John Langmore's Open Range, ensures the scene still exists, and the Cowboy will live on.
By Jim Mundorf
When I sat down with John Langmore's new book Open Range. I thought I knew exactly what it was and couldn't wait to take it in. John spent 6 years photographing Cowboys on the some of the country's largest ranches. There is a documentary film coming out later this year, but first the book. When I opened it up the photos were just what I thought they'd be, and did not disappoint. They capture intimate moments in some of the west's most remote settings. As I turned the pages I was careful to soak up the details before moving on, but then about three quarters of the way through the photos suddenly stopped, and I was instantly disappointed. Like every good photographer he left me wanting more, and there were more pages, they were just filled with words. I flipped through the pages to the end and realized that was it, no more pictures. Reluctantly I started reading and quickly my disappointment faded. This is not the writings of a photographer, but the tales of a Cowboy, turned lawyer, turned photographer. I have read about as many Cowboy books and stories as most anyone, to the point where many are repetitive for me, but this one is unique.
As a 12 year old, in 1975, John was dropped off at Benny Binion's Montana ranch to work for the summer. He returned every summer to work as a Cowboy for 11 years. John's stories range from horse wrecks, to having one of the most notorious men in America order him to shoot the ranch cook. But his writings are more than just his stories. He has spent the last 28 years finishing law school and working as a lawyer. Fortunately for us, John writes, "Looking back, I now appreciate how inevitable it was that my growing passion for photography would eventually connect with my dormant affinity for the American cowboy." John has the truly unique perspective of someone who worked as a cowboy in the 70's and 80’s, left the life completely and returned in 2014.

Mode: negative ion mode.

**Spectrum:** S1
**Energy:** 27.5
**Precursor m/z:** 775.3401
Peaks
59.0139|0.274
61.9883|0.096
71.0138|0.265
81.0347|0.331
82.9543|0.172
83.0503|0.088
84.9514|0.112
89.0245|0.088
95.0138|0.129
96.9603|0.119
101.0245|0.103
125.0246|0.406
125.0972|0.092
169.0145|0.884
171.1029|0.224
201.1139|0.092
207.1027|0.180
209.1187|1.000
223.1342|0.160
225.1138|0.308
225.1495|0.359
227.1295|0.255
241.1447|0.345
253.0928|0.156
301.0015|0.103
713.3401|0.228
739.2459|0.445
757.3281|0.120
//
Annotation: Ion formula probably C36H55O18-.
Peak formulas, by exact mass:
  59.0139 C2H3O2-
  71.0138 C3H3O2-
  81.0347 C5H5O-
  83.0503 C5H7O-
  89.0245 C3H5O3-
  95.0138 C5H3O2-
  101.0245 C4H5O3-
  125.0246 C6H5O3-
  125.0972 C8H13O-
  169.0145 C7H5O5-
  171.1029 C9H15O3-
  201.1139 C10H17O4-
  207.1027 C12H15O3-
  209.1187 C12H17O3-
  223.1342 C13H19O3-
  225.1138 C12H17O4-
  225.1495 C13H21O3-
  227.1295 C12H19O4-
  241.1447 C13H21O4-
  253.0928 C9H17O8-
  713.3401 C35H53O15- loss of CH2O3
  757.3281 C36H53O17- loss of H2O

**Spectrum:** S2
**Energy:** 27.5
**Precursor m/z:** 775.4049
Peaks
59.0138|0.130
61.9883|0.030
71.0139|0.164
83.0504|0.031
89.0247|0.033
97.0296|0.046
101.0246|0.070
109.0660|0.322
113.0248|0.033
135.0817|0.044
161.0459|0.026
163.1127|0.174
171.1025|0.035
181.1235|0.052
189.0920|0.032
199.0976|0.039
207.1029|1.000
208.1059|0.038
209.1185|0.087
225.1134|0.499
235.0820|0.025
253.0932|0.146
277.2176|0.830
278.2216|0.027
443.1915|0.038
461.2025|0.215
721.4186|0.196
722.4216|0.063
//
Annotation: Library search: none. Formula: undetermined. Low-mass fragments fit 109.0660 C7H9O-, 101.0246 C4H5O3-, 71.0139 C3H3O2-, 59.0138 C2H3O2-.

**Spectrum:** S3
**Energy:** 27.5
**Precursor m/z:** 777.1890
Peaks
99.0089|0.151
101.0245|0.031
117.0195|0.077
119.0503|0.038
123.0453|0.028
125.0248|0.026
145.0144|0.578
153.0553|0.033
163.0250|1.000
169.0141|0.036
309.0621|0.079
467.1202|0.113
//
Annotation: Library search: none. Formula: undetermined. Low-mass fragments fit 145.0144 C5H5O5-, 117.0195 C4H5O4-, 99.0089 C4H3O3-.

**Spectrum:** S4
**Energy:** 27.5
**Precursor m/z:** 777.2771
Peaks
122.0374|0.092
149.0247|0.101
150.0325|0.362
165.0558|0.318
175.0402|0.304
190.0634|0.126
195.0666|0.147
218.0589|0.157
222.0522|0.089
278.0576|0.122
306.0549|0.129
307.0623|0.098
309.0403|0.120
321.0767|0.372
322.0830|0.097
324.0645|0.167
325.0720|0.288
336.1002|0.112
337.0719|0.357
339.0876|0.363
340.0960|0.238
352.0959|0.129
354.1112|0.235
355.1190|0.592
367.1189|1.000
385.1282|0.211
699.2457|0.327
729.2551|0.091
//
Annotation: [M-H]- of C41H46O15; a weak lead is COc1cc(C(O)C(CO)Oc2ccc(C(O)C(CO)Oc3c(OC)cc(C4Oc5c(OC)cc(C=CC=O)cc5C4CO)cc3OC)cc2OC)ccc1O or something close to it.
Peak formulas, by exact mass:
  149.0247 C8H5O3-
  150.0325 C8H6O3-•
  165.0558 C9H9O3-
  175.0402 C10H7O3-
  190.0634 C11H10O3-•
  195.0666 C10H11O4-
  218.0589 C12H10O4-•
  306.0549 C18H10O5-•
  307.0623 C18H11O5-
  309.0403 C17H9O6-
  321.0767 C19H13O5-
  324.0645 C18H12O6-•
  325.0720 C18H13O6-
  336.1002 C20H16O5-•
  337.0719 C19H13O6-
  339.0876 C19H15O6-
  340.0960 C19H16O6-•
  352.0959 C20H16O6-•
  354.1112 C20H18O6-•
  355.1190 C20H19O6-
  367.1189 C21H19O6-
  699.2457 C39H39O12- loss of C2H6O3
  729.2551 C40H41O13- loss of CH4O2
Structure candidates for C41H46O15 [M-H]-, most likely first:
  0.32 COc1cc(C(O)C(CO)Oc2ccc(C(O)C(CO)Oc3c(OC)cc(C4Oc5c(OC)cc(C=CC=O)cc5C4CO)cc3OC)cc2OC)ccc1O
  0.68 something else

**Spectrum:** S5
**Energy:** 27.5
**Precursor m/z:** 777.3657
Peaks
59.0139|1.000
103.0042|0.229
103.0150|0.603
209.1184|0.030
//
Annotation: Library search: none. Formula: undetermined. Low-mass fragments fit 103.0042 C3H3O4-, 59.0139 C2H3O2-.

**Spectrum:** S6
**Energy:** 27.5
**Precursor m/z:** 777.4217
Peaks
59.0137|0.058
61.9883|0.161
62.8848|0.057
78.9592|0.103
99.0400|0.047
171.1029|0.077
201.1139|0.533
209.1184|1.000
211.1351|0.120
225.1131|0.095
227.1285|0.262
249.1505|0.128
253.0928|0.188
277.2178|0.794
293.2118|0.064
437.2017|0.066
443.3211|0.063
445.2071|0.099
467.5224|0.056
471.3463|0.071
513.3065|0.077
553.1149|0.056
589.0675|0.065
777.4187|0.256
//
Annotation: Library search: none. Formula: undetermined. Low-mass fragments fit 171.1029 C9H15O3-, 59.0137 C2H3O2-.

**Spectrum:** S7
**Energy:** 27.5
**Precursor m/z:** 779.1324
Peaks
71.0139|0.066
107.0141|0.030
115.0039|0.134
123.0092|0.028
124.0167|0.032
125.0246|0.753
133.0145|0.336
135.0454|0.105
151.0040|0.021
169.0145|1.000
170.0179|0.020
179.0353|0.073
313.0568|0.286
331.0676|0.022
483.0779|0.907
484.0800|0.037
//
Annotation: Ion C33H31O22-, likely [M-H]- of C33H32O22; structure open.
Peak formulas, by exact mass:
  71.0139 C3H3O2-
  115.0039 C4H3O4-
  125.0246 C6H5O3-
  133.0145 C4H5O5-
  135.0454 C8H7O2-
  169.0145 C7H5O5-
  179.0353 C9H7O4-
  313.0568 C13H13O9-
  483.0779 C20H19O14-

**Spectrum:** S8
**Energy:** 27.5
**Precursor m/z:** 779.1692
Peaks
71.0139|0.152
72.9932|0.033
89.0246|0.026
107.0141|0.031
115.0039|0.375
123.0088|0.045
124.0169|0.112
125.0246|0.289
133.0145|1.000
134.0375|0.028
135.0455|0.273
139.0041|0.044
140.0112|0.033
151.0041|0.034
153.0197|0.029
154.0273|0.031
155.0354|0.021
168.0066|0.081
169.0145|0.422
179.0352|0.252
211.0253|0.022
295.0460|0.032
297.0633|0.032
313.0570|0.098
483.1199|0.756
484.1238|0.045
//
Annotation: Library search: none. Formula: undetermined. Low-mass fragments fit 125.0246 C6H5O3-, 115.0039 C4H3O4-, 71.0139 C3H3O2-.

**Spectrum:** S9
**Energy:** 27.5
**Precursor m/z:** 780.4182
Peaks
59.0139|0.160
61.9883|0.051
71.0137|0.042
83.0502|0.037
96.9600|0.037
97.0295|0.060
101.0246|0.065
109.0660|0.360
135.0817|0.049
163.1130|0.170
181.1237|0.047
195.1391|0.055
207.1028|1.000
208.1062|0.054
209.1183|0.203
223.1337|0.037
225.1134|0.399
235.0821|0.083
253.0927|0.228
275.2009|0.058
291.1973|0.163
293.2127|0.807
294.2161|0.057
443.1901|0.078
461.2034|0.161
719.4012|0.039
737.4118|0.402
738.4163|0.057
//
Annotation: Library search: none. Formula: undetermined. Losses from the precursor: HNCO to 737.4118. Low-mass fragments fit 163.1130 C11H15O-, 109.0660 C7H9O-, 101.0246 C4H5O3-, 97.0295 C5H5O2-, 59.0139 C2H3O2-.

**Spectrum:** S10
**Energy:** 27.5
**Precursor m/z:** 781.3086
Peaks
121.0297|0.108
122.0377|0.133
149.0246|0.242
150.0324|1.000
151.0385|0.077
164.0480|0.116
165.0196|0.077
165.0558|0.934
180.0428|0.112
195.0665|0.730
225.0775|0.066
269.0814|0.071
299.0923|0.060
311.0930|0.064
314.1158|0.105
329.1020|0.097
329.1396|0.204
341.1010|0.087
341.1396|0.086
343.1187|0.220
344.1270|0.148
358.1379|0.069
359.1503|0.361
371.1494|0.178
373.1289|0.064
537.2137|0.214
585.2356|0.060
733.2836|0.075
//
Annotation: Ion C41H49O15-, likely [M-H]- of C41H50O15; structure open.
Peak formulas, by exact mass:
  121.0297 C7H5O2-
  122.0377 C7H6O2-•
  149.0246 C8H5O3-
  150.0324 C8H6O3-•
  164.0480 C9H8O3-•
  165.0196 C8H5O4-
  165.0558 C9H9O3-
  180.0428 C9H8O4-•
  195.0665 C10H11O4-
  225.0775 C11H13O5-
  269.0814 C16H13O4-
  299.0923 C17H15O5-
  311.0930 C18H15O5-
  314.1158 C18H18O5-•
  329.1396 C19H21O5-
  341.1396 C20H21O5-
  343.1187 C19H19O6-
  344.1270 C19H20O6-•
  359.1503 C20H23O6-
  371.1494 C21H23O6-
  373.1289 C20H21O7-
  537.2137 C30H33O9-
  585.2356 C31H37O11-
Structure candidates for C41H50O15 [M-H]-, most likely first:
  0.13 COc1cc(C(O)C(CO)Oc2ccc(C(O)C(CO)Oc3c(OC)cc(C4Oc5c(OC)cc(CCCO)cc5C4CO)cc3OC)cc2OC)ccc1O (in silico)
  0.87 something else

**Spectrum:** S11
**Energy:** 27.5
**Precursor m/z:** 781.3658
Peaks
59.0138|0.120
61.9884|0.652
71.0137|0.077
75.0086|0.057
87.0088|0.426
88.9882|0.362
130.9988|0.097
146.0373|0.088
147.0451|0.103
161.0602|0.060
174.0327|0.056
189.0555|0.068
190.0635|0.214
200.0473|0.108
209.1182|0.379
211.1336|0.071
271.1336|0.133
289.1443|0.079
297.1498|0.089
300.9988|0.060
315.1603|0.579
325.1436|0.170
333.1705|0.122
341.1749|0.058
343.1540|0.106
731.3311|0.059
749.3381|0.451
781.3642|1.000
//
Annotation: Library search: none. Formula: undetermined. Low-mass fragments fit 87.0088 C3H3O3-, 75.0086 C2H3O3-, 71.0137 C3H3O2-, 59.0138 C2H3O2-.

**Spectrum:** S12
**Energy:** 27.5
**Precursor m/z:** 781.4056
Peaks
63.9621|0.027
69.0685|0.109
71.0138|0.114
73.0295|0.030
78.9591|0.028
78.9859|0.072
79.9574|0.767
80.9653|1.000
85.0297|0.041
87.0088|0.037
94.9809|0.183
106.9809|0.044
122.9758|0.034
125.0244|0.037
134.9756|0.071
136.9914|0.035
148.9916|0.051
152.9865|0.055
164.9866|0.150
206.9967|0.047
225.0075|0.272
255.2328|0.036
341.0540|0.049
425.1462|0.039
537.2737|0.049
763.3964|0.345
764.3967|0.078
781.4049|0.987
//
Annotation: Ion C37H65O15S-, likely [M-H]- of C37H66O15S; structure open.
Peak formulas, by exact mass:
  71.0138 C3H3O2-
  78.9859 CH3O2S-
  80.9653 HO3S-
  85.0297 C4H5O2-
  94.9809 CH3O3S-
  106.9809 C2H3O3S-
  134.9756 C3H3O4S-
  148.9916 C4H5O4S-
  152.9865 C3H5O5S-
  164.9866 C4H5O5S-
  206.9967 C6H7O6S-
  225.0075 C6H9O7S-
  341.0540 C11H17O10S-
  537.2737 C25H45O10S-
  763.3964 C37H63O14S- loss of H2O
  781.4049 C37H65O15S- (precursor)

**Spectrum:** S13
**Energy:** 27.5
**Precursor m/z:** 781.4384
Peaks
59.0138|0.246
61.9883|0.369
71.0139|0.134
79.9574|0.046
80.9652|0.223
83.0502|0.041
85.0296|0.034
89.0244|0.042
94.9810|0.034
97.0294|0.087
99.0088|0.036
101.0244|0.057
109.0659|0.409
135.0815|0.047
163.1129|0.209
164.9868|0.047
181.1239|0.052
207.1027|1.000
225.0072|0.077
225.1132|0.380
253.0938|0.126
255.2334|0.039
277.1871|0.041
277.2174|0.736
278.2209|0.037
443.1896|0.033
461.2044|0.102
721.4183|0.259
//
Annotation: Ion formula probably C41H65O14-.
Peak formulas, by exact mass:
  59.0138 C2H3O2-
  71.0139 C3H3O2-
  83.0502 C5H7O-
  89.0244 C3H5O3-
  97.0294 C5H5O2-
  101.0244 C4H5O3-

The book gives entertaining incite into the life of the modern day cowboy. John explains the work and the ranch operations through the seasons. He describes in detail some of the traditions, the unwritten and even unspoken rules that the big-outfit cowboys operate under. He goes into detail about differences between the ranches in the North and South. John does a great job explaining the challenges facing ranchers today in a way that the general public can understand. Something that I believe more western artists, that have large wide ranging audiences, need to do more of.
The most fascinating description given is of the how the work and cowboys have changed over the years. His conclusion... it hasn't. Of course there have been changes but as he sees it, it has been, "modernized only at the edges." As I finished the book I sat staring at the back cover, it is a photograph of a line up of cowboys taken in 2014, without looking to closely it could easily be mistaken for a photograph taken in the 1800's. How is that? How has the cowboy, whose lifestyle was predicted to end over 100 years ago, continued to endure relatively unchanged? As I sat and pondered this question, I realized I was holding the answer in my hands. John Langmore's book gives us detailed photographs and words to inspire future generations. Where would the cowboy be if Charlie Russell hadn't picked up a brush, or Will James hadn't picked up a pen, if Erwin Smith hadn't picked up a camera, or if Will Rodgers hadn't stepped out on stage, or if John Wayne hadn't stepped in front of the camera? The cowboy profession has been the most well documented lifestyle in the history of this country. It is because of that, that the Cowboy lives on. We have many artists and writers to thank for that. You can add John Langmore to that list.
Click the link to purchase John Langmore’s Open Range, and use code, langmore10, to receive a $10 discount.